Shannon Andrews just helped bring comprehensive health care coverage to transgender state employees across Wisconsin. Even more reassuring, she proved that average Americans understand that discrimination against transgender people comes with a cost.
Shannon supervises a cancer research lab at the University of Wisconsin. Like other state employees, she gets health care insurance through the state. But as a transgender woman, Shannon faced state rules that specifically excluded coverage for hormone therapy and surgery relating to gender transition. Her doctors say that care is medically necessary for her.
Being denied transition-related care can be devastating. For Shannon, it caused serious depression and even prompted thoughts of killing herself. Without insurance coverage, Shannon faced two terrible risks. She could either drain her retirement account to pay for health care herself and risk not having the money to retire or keep her retirement savings but face the very real risk that she would not be alive for retirement. Shannon chose to pay for the care herself, but many other transgender people don’t have the savings she had.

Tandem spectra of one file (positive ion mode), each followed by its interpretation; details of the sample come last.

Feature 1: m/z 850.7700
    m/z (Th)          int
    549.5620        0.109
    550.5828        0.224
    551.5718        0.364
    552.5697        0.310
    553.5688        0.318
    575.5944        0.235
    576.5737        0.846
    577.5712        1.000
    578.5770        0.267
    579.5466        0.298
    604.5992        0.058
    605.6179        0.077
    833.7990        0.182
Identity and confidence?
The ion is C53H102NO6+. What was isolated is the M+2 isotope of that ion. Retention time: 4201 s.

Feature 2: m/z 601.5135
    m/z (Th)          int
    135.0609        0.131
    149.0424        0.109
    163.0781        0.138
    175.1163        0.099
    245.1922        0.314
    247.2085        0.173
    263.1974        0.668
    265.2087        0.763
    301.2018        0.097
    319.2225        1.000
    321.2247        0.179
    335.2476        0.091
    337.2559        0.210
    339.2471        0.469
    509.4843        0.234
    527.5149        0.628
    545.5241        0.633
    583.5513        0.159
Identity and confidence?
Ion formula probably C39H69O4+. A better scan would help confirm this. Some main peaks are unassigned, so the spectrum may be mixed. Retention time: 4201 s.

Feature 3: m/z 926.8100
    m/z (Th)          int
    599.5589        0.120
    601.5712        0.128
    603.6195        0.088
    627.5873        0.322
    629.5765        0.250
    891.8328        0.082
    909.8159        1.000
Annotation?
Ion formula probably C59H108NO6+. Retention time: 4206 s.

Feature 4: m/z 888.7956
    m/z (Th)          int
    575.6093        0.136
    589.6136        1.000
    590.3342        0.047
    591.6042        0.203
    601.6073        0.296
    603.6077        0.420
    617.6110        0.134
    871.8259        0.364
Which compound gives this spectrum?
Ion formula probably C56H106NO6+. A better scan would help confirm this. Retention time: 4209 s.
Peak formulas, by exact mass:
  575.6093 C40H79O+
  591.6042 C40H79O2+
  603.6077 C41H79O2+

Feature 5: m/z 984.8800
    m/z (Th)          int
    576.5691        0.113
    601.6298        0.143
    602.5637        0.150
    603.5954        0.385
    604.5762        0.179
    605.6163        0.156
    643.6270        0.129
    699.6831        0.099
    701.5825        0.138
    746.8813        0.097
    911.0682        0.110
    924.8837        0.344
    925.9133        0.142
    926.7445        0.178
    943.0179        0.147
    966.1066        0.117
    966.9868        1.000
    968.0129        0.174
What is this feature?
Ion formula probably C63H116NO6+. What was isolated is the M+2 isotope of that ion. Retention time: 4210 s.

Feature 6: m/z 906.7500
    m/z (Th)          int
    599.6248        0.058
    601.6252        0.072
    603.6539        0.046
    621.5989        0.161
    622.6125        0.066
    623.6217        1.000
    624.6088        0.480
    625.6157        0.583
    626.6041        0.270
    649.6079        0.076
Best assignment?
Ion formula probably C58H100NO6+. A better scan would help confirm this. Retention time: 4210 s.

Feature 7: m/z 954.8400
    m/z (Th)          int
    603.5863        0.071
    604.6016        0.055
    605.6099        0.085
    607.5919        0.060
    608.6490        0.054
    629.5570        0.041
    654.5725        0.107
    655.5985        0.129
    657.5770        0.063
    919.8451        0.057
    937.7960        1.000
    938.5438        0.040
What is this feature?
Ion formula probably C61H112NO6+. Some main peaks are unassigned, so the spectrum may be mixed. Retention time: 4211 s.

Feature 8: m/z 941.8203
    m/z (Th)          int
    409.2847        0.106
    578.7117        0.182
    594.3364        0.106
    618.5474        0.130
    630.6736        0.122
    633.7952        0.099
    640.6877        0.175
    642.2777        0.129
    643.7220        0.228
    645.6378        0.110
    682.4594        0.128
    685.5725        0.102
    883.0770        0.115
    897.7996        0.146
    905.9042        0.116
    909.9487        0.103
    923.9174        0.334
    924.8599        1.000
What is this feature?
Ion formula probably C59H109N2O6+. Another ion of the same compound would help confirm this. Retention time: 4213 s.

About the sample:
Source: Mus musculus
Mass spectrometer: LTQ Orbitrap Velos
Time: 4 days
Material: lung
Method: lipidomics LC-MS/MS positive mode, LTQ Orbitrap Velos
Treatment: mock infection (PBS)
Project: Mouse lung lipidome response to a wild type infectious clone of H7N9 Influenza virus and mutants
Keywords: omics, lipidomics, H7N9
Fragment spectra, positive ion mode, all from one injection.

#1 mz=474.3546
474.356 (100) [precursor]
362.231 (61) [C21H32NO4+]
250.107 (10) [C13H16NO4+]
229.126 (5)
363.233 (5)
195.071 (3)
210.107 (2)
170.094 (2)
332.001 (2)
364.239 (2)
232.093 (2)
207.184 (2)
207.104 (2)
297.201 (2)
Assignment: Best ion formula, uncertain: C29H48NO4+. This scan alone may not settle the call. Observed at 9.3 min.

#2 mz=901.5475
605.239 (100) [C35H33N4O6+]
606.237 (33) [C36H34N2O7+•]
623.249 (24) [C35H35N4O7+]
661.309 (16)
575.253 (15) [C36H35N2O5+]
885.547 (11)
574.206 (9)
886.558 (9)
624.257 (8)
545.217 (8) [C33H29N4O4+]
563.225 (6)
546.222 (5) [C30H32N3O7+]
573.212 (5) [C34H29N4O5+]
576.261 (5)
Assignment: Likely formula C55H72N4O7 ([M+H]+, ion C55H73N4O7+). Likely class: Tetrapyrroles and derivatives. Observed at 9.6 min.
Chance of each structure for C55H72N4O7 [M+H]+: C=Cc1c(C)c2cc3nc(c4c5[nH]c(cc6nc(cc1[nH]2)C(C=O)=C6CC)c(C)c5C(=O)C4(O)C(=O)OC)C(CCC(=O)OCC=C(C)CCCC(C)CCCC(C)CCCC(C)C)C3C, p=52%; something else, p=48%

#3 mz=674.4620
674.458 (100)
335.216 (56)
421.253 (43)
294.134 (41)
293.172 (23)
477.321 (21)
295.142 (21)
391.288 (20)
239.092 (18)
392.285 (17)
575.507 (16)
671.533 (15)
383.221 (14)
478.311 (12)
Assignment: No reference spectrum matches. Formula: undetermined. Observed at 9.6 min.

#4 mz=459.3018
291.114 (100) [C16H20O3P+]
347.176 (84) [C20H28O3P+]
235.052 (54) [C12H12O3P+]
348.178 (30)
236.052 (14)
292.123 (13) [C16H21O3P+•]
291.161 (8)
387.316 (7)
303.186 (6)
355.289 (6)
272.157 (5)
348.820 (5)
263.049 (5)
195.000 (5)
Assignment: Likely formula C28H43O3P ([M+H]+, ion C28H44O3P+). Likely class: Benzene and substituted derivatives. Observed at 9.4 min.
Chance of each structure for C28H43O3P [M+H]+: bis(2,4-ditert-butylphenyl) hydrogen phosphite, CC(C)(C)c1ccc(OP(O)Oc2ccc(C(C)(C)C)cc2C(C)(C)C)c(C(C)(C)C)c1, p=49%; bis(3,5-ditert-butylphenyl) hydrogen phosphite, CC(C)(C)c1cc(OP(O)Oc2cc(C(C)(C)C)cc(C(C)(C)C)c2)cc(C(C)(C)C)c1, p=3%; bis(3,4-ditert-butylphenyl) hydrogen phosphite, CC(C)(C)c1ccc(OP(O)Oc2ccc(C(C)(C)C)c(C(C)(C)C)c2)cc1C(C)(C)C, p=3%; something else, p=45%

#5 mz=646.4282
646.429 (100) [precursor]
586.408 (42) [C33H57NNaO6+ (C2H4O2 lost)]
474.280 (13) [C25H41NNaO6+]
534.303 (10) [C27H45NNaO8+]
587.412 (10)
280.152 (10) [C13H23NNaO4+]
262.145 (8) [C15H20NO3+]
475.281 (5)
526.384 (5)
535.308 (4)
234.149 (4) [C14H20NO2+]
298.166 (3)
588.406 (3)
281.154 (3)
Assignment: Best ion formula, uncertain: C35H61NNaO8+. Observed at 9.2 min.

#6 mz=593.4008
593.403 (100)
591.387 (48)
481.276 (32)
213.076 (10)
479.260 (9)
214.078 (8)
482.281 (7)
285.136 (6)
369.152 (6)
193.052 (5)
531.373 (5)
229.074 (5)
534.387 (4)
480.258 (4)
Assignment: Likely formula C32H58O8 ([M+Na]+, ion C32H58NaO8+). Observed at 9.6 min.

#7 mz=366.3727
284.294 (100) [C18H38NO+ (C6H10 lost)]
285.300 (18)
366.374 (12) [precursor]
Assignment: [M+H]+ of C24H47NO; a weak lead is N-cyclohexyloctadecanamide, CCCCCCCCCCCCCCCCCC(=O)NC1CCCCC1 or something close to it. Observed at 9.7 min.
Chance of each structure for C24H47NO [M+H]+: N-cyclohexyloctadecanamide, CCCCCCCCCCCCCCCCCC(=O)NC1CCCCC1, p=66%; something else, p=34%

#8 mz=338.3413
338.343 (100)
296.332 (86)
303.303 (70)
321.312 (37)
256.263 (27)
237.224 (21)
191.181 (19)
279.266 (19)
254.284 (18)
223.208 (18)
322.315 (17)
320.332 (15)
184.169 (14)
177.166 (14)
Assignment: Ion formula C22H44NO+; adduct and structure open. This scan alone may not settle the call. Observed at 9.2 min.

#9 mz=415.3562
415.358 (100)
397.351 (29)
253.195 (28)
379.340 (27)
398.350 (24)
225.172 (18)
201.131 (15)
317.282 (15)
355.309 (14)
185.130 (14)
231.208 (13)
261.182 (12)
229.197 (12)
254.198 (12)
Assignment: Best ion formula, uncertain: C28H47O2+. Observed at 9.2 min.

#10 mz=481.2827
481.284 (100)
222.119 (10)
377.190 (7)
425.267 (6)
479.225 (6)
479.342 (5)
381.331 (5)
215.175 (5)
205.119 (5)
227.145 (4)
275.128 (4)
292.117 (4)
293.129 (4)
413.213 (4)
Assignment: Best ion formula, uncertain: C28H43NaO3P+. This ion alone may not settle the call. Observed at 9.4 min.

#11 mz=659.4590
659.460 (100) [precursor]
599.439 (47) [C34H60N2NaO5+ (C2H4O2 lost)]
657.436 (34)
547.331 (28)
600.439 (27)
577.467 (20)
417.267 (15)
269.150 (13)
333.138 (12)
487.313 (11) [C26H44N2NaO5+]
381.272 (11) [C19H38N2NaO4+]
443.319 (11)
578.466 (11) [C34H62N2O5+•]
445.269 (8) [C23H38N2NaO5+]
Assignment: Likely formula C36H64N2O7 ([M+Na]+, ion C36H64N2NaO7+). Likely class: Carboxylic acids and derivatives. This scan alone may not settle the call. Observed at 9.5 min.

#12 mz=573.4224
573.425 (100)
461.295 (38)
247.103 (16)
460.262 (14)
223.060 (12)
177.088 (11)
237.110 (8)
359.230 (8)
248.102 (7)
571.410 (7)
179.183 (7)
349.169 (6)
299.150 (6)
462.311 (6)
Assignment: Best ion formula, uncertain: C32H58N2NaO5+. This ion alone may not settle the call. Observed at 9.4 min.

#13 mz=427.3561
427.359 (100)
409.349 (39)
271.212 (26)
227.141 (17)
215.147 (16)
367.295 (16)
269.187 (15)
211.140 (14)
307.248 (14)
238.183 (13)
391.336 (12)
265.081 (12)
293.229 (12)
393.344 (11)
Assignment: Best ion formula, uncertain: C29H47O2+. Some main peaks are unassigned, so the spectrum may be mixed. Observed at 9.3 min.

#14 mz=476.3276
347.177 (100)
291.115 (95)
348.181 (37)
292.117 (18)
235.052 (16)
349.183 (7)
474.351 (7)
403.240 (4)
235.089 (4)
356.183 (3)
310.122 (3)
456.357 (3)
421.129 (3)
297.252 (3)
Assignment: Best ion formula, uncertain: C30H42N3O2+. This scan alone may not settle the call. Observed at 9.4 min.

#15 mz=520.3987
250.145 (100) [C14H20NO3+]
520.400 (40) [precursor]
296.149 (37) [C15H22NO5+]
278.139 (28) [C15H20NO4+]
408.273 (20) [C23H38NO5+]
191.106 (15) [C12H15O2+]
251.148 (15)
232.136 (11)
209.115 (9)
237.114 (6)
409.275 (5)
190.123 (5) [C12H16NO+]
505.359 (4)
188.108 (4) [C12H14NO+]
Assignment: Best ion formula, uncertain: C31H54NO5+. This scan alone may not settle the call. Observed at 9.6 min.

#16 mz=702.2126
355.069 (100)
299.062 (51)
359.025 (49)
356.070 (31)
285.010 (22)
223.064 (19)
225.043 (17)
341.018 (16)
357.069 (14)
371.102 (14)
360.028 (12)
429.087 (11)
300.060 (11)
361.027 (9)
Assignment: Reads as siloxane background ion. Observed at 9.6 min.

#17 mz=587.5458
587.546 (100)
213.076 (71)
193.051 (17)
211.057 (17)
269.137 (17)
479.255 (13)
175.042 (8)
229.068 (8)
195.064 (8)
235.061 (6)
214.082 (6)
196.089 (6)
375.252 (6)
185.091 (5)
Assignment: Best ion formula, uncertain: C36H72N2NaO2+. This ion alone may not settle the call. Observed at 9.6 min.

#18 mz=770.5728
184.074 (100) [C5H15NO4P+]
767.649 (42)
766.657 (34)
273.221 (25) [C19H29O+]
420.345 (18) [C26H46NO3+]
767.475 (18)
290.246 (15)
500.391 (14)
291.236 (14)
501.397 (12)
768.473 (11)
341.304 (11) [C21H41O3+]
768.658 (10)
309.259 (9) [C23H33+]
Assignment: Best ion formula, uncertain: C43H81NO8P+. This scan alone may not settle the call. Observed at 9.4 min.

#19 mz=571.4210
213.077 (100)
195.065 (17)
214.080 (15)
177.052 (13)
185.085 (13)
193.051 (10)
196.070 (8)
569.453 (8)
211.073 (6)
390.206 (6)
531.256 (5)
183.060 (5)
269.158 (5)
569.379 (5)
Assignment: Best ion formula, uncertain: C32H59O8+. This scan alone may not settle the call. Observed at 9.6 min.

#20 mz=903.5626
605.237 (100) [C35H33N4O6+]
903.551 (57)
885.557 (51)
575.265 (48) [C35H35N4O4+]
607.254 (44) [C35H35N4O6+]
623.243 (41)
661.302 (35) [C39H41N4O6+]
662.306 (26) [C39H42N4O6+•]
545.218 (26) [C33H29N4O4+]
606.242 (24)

After arranging for the care she needed, Shannon wasn’t done. She, along with fellow state employee Alina Boyden, sued the state over its exclusion, and a federal trial court recently ruled that the state’s exclusion of coverage was unlawful sex discrimination that violated federal law. Her lawsuit also prompted the board that sets health insurance policy for the state to remove the ban on transition-related health care, so state employees across Wisconsin will now be eligible for this care going forward.
Earlier this week, Shannon told her story to a jury of her peers in Madison, Wisconsin, seeking to recover both the cost of her surgery and compensation for the discrimination she suffered at the hands of the state. The jury responded by awarding Shannon $479,000 and her co-plaintiff, Alina, $301,000.
Shannon stood up for herself and all transgender people by challenging the state’s discriminatory policy. Her courage was rewarded not only when the court recognized the illegality of the state’s policy, but also when a jury — people pulled from every walk of life in Wisconsin — heard her story and recognized the harm she suffered.
For me, it’s beyond heartening that a jury could meet two transgender women for the first time in a courtroom, understand their stories about the denial of surgery and hormone care, relate to them as fellow human beings, and award them damages like this. It’s another sign of how the country is learning more and more about transgender people, which is due to the courage of individual transgender and nonbinary people like Shannon and Alina.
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